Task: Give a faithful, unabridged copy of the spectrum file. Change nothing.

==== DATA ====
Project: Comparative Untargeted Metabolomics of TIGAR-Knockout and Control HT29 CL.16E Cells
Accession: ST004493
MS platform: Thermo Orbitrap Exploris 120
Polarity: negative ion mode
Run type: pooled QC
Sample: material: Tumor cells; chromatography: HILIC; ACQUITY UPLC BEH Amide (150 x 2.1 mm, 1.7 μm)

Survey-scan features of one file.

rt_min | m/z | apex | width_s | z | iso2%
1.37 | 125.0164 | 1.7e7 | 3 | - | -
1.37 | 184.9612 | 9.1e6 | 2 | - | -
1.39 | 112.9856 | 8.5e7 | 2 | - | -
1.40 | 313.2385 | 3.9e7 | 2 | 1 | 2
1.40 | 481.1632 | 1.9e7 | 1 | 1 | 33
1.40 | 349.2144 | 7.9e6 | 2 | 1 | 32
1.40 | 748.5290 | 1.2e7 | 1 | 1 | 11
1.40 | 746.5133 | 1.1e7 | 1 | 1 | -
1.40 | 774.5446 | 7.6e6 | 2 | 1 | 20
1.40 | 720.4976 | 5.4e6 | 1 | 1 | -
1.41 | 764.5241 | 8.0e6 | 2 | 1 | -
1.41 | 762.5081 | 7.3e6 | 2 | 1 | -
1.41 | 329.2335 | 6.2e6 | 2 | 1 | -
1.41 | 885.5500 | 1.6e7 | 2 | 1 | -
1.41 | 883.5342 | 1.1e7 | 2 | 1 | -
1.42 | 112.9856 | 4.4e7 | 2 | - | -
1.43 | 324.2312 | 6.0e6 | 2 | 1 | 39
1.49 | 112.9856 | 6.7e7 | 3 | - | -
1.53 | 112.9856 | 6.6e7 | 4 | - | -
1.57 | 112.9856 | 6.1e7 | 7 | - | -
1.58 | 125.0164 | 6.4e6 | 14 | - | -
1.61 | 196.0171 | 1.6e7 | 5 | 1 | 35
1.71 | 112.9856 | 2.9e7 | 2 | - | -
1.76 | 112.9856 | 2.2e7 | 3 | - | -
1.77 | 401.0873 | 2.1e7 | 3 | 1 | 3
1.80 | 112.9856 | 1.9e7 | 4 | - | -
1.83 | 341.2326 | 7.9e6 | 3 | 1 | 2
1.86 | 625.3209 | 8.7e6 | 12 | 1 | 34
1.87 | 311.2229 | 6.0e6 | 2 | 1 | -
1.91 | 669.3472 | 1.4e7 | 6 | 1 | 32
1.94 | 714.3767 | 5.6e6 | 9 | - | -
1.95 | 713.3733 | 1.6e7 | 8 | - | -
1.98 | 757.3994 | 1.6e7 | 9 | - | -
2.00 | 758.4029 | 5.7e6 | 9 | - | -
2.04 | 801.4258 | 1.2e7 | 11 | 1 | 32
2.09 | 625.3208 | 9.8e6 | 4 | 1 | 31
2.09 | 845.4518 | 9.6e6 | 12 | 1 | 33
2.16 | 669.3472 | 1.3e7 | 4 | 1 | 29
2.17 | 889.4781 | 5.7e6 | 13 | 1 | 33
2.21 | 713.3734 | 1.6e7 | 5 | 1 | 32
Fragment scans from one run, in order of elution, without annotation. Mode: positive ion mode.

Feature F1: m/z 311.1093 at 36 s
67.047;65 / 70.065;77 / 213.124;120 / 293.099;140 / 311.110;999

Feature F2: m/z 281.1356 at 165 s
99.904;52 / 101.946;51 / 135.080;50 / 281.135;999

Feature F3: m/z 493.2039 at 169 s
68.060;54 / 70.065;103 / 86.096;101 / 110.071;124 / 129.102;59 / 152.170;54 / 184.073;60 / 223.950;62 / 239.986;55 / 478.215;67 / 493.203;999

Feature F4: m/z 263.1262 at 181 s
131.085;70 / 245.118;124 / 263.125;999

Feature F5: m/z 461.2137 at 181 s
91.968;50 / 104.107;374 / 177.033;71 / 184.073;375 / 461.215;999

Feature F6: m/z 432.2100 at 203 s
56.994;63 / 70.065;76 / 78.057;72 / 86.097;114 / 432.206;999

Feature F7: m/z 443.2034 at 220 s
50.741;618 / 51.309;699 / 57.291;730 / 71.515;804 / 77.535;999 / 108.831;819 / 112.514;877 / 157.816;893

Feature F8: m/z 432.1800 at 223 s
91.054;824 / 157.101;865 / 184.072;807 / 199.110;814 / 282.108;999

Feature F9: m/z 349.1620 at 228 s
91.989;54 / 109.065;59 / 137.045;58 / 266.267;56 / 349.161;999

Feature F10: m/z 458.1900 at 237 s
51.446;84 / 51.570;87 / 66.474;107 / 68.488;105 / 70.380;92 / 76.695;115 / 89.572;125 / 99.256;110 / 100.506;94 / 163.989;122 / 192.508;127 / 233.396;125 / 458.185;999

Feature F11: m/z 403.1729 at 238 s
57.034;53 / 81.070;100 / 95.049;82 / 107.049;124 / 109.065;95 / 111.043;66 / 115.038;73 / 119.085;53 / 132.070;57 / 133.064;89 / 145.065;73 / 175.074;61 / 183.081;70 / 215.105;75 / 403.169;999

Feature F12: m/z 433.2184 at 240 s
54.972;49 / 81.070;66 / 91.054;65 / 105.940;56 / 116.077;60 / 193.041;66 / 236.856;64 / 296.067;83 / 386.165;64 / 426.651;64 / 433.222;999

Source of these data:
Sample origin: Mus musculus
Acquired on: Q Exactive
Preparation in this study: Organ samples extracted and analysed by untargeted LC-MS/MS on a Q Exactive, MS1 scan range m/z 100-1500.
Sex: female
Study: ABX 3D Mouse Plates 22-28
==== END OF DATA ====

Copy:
Project: Comparative Untargeted Metabolomics of TIGAR-Knockout and Control HT29 CL.16E Cells
Accession: ST004493
MS platform: Thermo Orbitrap Exploris 120
Polarity: negative ion mode
Run type: pooled QC
Sample: material: Tumor cells; chromatography: HILIC; ACQUITY UPLC BEH Amide (150 x 2.1 mm, 1.7 μm)

Survey-scan features of one file.

rt_min | m/z | apex | width_s | z | iso2%
1.37 | 125.0164 | 1.7e7 | 3 | - | -
1.37 | 184.9612 | 9.1e6 | 2 | - | -
1.39 | 112.9856 | 8.5e7 | 2 | - | -
1.40 | 313.2385 | 3.9e7 | 2 | 1 | 2
1.40 | 481.1632 | 1.9e7 | 1 | 1 | 33
1.40 | 349.2144 | 7.9e6 | 2 | 1 | 32
1.40 | 748.5290 | 1.2e7 | 1 | 1 | 11
1.40 | 746.5133 | 1.1e7 | 1 | 1 | -
1.40 | 774.5446 | 7.6e6 | 2 | 1 | 20
1.40 | 720.4976 | 5.4e6 | 1 | 1 | -
1.41 | 764.5241 | 8.0e6 | 2 | 1 | -
1.41 | 762.5081 | 7.3e6 | 2 | 1 | -
1.41 | 329.2335 | 6.2e6 | 2 | 1 | -
1.41 | 885.5500 | 1.6e7 | 2 | 1 | -
1.41 | 883.5342 | 1.1e7 | 2 | 1 | -
1.42 | 112.9856 | 4.4e7 | 2 | - | -
1.43 | 324.2312 | 6.0e6 | 2 | 1 | 39
1.49 | 112.9856 | 6.7e7 | 3 | - | -
1.53 | 112.9856 | 6.6e7 | 4 | - | -
1.57 | 112.9856 | 6.1e7 | 7 | - | -
1.58 | 125.0164 | 6.4e6 | 14 | - | -
1.61 | 196.0171 | 1.6e7 | 5 | 1 | 35
1.71 | 112.9856 | 2.9e7 | 2 | - | -
1.76 | 112.9856 | 2.2e7 | 3 | - | -
1.77 | 401.0873 | 2.1e7 | 3 | 1 | 3
1.80 | 112.9856 | 1.9e7 | 4 | - | -
1.83 | 341.2326 | 7.9e6 | 3 | 1 | 2
1.86 | 625.3209 | 8.7e6 | 12 | 1 | 34
1.87 | 311.2229 | 6.0e6 | 2 | 1 | -
1.91 | 669.3472 | 1.4e7 | 6 | 1 | 32
1.94 | 714.3767 | 5.6e6 | 9 | - | -
1.95 | 713.3733 | 1.6e7 | 8 | - | -
1.98 | 757.3994 | 1.6e7 | 9 | - | -
2.00 | 758.4029 | 5.7e6 | 9 | - | -
2.04 | 801.4258 | 1.2e7 | 11 | 1 | 32
2.09 | 625.3208 | 9.8e6 | 4 | 1 | 31
2.09 | 845.4518 | 9.6e6 | 12 | 1 | 33
2.16 | 669.3472 | 1.3e7 | 4 | 1 | 29
2.17 | 889.4781 | 5.7e6 | 13 | 1 | 33
2.21 | 713.3734 | 1.6e7 | 5 | 1 | 32
Fragment scans from one run, in order of elution, without annotation. Mode: positive ion mode.

Feature F1: m/z 311.1093 at 36 s
67.047;65 / 70.065;77 / 213.124;120 / 293.099;140 / 311.110;999

Feature F2: m/z 281.1356 at 165 s
99.904;52 / 101.946;51 / 135.080;50 / 281.135;999

Feature F3: m/z 493.2039 at 169 s
68.060;54 / 70.065;103 / 86.096;101 / 110.071;124 / 129.102;59 / 152.170;54 / 184.073;60 / 223.950;62 / 239.986;55 / 478.215;67 / 493.203;999

Feature F4: m/z 263.1262 at 181 s
131.085;70 / 245.118;124 / 263.125;999

Feature F5: m/z 461.2137 at 181 s
91.968;50 / 104.107;374 / 177.033;71 / 184.073;375 / 461.215;999

Feature F6: m/z 432.2100 at 203 s
56.994;63 / 70.065;76 / 78.057;72 / 86.097;114 / 432.206;999

Feature F7: m/z 443.2034 at 220 s
50.741;618 / 51.309;699 / 57.291;730 / 71.515;804 / 77.535;999 / 108.831;819 / 112.514;877 / 157.816;893

Feature F8: m/z 432.1800 at 223 s
91.054;824 / 157.101;865 / 184.072;807 / 199.110;814 / 282.108;999

Feature F9: m/z 349.1620 at 228 s
91.989;54 / 109.065;59 / 137.045;58 / 266.267;56 / 349.161;999

Feature F10: m/z 458.1900 at 237 s
51.446;84 / 51.570;87 / 66.474;107 / 68.488;105 / 70.380;92 / 76.695;115 / 89.572;125 / 99.256;110 / 100.506;94 / 163.989;122 / 192.508;127 / 233.396;125 / 458.185;999

Feature F11: m/z 403.1729 at 238 s
57.034;53 / 81.070;100 / 95.049;82 / 107.049;124 / 109.065;95 / 111.043;66 / 115.038;73 / 119.085;53 / 132.070;57 / 133.064;89 / 145.065;73 / 175.074;61 / 183.081;70 / 215.105;75 / 403.169;999

Feature F12: m/z 433.2184 at 240 s
54.972;49 / 81.070;66 / 91.054;65 / 105.940;56 / 116.077;60 / 193.041;66 / 236.856;64 / 296.067;83 / 386.165;64 / 426.651;64 / 433.222;999

Source of these data:
Sample origin: Mus musculus
Acquired on: Q Exactive
Preparation in this study: Organ samples extracted and analysed by untargeted LC-MS/MS on a Q Exactive, MS1 scan range m/z 100-1500.
Sex: female
Study: ABX 3D Mouse Plates 22-28